1 Thess 4:1 – 12 begins Paul's discourse in addressing the Christian behavior that the Thessalonians should exhibit. Prior to this discourse, Paul establishes his apostleship, by expounding upon his missionary behavior in the previous chapter. He argues that his visit with his companions was not in vain. They proclaim and live the gospel, which indicates behavior worth imitating by the Thessalonians. In chapter 4; however, Paul provides specific instruction to the Thessalonians on how they should walk before God. This specific instruction transitions the letter from friendship to moral exhortation. The moral exhortation addresses information received from Timothy during his visit with the Thessalonians. Paul overarching goal is to encourage the Thessalonians' ethical progression as Christians.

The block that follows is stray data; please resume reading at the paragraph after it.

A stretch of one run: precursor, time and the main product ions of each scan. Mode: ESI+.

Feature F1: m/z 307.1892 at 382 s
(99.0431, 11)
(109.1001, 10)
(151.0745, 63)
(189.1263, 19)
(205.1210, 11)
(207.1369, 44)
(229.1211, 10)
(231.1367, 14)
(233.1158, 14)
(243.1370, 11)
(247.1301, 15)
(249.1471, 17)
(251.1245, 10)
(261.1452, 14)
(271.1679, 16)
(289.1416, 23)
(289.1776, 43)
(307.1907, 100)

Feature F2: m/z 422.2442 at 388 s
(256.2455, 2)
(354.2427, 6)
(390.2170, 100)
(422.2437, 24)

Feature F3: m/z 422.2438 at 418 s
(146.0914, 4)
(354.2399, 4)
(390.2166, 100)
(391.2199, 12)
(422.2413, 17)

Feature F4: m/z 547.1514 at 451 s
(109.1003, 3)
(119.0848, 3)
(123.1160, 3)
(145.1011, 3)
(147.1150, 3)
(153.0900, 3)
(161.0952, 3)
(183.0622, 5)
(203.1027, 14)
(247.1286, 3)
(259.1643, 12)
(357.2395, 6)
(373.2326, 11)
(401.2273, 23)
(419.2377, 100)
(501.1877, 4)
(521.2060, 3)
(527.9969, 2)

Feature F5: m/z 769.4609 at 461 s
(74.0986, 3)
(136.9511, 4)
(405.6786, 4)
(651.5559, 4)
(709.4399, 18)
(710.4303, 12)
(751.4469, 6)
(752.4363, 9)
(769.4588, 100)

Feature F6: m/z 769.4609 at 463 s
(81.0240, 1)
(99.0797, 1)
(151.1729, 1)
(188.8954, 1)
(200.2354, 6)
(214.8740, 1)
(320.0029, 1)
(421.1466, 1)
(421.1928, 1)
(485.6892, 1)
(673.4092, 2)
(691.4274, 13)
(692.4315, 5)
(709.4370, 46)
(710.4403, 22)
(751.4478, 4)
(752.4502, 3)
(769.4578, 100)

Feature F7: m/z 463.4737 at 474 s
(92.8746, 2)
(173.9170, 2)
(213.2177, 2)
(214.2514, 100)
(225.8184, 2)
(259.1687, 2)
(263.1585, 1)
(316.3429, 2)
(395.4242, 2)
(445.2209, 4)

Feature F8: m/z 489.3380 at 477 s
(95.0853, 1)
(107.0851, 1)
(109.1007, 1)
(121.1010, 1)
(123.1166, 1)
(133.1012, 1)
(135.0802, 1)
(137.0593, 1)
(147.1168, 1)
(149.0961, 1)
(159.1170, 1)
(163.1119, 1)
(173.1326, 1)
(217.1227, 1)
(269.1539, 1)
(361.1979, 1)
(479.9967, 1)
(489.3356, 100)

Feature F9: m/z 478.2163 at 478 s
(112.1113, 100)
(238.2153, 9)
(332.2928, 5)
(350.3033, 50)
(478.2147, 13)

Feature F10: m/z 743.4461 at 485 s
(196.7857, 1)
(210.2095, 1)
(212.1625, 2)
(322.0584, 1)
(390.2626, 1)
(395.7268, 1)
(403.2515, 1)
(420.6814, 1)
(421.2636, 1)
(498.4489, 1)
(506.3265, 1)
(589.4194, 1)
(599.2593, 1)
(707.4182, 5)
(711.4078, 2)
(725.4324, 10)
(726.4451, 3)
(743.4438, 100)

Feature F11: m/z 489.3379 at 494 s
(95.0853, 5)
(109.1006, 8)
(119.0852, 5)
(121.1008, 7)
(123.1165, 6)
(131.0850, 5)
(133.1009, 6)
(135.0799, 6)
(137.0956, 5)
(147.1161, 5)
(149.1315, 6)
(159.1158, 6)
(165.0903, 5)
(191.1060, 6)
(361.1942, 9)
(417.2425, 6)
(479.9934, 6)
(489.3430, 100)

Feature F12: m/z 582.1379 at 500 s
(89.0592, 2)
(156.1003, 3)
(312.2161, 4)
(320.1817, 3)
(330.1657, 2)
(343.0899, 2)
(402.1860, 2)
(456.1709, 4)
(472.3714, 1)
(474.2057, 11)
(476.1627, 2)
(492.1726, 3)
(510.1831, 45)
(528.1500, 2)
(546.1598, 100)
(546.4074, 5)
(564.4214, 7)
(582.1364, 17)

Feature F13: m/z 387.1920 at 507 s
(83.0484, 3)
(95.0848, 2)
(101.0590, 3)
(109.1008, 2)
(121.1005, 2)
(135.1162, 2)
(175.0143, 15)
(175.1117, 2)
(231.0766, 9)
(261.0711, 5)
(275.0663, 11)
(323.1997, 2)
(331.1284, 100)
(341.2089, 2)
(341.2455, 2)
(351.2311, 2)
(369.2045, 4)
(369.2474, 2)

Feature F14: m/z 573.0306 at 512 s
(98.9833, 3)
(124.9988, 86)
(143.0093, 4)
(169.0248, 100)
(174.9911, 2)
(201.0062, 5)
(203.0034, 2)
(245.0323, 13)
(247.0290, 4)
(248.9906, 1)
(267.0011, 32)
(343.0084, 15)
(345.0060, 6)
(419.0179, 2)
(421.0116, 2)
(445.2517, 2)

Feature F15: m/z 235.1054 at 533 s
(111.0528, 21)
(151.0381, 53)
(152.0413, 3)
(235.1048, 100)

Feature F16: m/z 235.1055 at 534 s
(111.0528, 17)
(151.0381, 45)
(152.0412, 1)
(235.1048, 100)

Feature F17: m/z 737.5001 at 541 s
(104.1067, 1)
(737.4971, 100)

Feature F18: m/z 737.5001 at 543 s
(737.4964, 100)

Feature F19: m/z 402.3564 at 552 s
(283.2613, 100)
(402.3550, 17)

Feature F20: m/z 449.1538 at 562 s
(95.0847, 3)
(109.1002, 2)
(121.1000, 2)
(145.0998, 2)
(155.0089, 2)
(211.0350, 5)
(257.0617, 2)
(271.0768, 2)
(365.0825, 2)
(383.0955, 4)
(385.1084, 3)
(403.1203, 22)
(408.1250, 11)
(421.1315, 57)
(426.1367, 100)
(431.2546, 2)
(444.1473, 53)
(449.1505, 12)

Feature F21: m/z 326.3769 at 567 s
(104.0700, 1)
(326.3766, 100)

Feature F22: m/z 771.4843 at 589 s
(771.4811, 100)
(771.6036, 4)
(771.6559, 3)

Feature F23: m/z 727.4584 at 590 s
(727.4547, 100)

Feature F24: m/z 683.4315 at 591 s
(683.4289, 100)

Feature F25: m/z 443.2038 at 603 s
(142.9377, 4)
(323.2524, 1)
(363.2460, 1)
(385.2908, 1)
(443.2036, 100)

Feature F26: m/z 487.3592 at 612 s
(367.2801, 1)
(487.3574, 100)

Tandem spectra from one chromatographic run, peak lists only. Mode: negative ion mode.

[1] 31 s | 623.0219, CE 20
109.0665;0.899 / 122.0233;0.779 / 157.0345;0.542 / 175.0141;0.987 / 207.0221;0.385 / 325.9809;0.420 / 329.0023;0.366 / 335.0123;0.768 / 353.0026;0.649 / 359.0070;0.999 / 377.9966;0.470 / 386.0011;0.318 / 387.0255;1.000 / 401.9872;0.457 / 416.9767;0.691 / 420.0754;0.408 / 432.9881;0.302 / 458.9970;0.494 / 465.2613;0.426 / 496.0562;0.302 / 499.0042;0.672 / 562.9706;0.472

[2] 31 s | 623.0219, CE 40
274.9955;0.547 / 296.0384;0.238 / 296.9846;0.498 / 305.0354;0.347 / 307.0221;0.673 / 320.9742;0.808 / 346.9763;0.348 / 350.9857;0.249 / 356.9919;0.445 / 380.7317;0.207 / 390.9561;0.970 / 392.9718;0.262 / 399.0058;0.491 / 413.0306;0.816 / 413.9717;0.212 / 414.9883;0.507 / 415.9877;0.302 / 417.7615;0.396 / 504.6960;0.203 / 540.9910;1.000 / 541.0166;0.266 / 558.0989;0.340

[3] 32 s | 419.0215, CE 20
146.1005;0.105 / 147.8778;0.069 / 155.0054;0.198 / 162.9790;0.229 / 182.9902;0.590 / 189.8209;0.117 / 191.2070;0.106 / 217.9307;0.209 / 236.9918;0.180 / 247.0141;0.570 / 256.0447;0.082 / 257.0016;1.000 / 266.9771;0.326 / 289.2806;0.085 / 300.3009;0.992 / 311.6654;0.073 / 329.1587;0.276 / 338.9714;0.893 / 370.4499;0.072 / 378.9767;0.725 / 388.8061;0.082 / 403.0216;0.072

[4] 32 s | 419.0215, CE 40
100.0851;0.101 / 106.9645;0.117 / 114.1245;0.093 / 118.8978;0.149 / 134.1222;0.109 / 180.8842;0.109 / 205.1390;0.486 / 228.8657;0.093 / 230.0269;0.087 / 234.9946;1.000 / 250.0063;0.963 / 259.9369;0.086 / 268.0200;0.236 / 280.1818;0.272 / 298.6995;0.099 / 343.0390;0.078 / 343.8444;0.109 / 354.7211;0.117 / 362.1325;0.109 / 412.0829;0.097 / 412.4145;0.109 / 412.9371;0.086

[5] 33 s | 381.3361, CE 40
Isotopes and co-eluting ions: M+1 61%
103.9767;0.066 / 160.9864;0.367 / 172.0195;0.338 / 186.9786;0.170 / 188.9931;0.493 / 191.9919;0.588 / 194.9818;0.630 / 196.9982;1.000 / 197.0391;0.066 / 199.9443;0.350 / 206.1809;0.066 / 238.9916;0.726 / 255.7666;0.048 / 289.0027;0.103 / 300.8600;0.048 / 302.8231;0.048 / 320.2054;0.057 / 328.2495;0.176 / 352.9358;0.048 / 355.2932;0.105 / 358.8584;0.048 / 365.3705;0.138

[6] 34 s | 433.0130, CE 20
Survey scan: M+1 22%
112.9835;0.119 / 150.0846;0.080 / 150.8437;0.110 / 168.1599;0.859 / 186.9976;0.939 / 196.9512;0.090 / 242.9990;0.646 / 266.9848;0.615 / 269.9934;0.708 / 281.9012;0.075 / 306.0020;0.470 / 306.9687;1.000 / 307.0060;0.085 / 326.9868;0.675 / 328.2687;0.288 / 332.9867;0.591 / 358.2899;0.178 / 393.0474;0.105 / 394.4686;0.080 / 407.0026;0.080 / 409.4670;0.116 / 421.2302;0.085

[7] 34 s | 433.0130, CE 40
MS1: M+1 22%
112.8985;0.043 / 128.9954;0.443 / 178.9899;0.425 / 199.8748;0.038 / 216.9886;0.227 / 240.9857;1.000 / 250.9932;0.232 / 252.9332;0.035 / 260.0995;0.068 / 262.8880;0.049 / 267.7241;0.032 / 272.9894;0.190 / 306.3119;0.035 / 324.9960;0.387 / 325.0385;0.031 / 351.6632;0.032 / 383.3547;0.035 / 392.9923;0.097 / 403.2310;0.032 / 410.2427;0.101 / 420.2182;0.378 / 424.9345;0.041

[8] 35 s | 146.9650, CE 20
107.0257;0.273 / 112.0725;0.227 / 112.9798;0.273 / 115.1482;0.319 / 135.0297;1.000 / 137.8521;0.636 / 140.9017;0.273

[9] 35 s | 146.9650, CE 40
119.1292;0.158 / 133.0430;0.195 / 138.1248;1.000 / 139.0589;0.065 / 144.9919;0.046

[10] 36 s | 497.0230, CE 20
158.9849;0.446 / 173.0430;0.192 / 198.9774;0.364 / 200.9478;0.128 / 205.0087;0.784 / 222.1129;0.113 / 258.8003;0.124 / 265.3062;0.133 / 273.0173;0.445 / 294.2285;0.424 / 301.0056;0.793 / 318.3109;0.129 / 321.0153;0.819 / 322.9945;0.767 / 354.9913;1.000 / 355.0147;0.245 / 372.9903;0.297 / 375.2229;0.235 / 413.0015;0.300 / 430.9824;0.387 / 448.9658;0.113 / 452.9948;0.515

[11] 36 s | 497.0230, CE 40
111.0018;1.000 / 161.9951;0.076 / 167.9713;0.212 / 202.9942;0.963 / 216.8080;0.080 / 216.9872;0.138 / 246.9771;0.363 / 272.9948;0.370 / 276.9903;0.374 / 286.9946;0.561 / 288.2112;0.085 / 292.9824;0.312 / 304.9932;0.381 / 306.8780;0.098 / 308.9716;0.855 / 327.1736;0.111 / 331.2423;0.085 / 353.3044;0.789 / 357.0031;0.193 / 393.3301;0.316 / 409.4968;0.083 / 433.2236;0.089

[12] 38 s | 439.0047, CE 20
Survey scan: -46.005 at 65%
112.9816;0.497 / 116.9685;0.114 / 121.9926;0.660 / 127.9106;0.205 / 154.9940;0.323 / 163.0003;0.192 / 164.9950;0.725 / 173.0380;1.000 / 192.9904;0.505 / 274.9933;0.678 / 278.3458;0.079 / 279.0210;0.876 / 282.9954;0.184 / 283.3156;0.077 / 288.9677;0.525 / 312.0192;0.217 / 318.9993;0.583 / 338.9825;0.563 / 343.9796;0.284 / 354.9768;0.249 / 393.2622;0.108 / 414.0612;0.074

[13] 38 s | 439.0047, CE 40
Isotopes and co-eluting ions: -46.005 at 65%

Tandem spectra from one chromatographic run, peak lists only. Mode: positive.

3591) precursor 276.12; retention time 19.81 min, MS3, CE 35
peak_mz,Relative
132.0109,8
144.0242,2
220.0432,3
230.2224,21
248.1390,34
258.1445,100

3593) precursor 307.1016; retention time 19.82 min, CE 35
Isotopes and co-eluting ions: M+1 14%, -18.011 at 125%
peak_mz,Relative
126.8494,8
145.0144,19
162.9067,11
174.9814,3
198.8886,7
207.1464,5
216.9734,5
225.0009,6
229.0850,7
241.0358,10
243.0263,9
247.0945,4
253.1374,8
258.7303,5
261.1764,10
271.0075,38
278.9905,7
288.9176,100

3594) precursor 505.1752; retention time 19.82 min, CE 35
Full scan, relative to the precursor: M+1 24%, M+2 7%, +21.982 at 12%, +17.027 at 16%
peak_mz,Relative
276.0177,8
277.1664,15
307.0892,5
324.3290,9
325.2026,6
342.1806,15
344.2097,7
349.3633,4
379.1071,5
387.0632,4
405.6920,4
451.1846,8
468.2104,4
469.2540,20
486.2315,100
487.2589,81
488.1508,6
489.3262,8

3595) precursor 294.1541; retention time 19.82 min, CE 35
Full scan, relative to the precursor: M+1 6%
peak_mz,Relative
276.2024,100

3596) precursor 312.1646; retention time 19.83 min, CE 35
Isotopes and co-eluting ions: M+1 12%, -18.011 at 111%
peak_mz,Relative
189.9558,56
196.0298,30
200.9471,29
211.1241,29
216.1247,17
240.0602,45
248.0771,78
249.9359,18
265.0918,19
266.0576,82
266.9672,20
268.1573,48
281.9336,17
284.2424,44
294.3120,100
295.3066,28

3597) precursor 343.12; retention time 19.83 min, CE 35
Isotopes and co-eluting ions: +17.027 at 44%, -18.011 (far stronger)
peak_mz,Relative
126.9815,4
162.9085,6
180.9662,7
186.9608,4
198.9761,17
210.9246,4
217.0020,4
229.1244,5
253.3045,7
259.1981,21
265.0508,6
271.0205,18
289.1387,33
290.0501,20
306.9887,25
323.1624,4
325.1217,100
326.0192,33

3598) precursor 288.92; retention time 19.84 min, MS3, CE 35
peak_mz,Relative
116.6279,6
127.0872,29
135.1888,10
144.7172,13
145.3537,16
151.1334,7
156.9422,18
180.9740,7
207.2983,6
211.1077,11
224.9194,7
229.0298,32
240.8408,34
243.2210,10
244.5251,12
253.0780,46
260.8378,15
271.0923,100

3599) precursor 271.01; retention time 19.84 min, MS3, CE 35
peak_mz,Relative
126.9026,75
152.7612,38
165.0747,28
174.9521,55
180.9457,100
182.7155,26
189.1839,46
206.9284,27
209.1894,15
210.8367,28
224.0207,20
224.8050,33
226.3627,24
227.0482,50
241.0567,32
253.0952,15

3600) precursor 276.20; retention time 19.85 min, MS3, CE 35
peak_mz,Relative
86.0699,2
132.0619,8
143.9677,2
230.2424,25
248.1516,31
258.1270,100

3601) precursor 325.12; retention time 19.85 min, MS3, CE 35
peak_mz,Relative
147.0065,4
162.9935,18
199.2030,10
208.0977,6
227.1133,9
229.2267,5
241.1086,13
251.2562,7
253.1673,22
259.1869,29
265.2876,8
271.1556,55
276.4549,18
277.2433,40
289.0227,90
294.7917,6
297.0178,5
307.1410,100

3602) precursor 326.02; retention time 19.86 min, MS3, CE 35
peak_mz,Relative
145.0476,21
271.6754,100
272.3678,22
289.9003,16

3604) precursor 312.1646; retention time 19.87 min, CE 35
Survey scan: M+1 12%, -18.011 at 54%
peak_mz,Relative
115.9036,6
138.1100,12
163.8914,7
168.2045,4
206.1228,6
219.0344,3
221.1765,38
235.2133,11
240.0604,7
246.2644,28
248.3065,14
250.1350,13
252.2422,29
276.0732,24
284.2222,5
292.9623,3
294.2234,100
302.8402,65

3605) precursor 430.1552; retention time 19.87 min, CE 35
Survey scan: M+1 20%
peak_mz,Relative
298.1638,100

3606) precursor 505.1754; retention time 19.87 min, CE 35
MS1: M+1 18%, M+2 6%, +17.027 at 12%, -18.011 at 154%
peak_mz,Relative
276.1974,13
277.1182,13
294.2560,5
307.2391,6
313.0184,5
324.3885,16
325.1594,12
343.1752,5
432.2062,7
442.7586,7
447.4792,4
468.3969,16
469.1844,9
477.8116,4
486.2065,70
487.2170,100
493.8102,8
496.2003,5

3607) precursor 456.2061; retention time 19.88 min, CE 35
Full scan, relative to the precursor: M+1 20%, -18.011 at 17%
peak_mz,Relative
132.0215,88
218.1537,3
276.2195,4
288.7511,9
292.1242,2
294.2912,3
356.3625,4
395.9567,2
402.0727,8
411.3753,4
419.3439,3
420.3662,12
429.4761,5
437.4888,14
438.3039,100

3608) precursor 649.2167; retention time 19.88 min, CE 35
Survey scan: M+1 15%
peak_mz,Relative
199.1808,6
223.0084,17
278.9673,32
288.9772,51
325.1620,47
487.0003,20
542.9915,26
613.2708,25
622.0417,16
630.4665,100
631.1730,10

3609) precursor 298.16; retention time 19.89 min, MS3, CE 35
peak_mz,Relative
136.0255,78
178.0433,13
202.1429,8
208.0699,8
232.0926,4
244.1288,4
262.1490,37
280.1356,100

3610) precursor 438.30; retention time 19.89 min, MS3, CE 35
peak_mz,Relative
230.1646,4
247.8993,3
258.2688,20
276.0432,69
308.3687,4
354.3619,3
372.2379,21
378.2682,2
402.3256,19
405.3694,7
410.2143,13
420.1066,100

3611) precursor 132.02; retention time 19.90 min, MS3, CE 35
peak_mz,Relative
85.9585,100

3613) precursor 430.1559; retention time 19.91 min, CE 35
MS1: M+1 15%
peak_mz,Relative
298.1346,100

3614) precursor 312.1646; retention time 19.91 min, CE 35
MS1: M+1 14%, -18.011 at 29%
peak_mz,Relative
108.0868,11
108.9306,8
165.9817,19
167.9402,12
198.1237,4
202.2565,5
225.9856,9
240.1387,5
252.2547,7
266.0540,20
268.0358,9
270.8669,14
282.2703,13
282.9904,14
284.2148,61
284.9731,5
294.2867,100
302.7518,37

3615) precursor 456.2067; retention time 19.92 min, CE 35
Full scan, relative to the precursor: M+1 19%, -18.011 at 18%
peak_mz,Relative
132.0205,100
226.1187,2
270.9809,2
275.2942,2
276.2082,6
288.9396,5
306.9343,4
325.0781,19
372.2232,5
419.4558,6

Paul's "appeal to, urge, exhort, encourage" to Thessalonians includes abstaining from sexual immorality and excelling in possessing godly lives. Paul declares that the abstaining from sexual immorality is God's will and provides their "holiness, consecration, sanctification". The Greek lexicon denotes the term, ἁγιασμός to mean sanctification. However, the TDNT states that sanctifying best defines ἁγιασμός rather than sanctification. It contends that sanctification is accomplished through atonement. This process of atonement renders the person holy. In addition, ἁγιασμός represents the moral goal of purity that exists in physical life. Therefore, Paul reminds the Thessalonians God's commandments of being sanctified, which indicates the continual process of being rendered holy through the atoning sacrifice of Christ. The continual process occurs, when they abstain from sexual immorality. Paul also uses descriptive language to indicate the severity of sexual immorality. It not only renders them impure and fuels lustful passions, but it also reveals them "committing an offense" to God. Instead of rejecting God, Paul commands the Thessalonians to maintain a life and conduct that pleases God. This life is contrary to the idlers within the fellowship who were influenced by their belief that the second coming was near. The idlers reasoned that they did not have to work, but instead took advantage of the brotherly love. Paul, however, commands the Thessalonians to love others, lead a quiet life, attend to one's own affairs, and work with one's own hands. The outcome of such behavior renders respect to outsiders and ensures that no one has needs.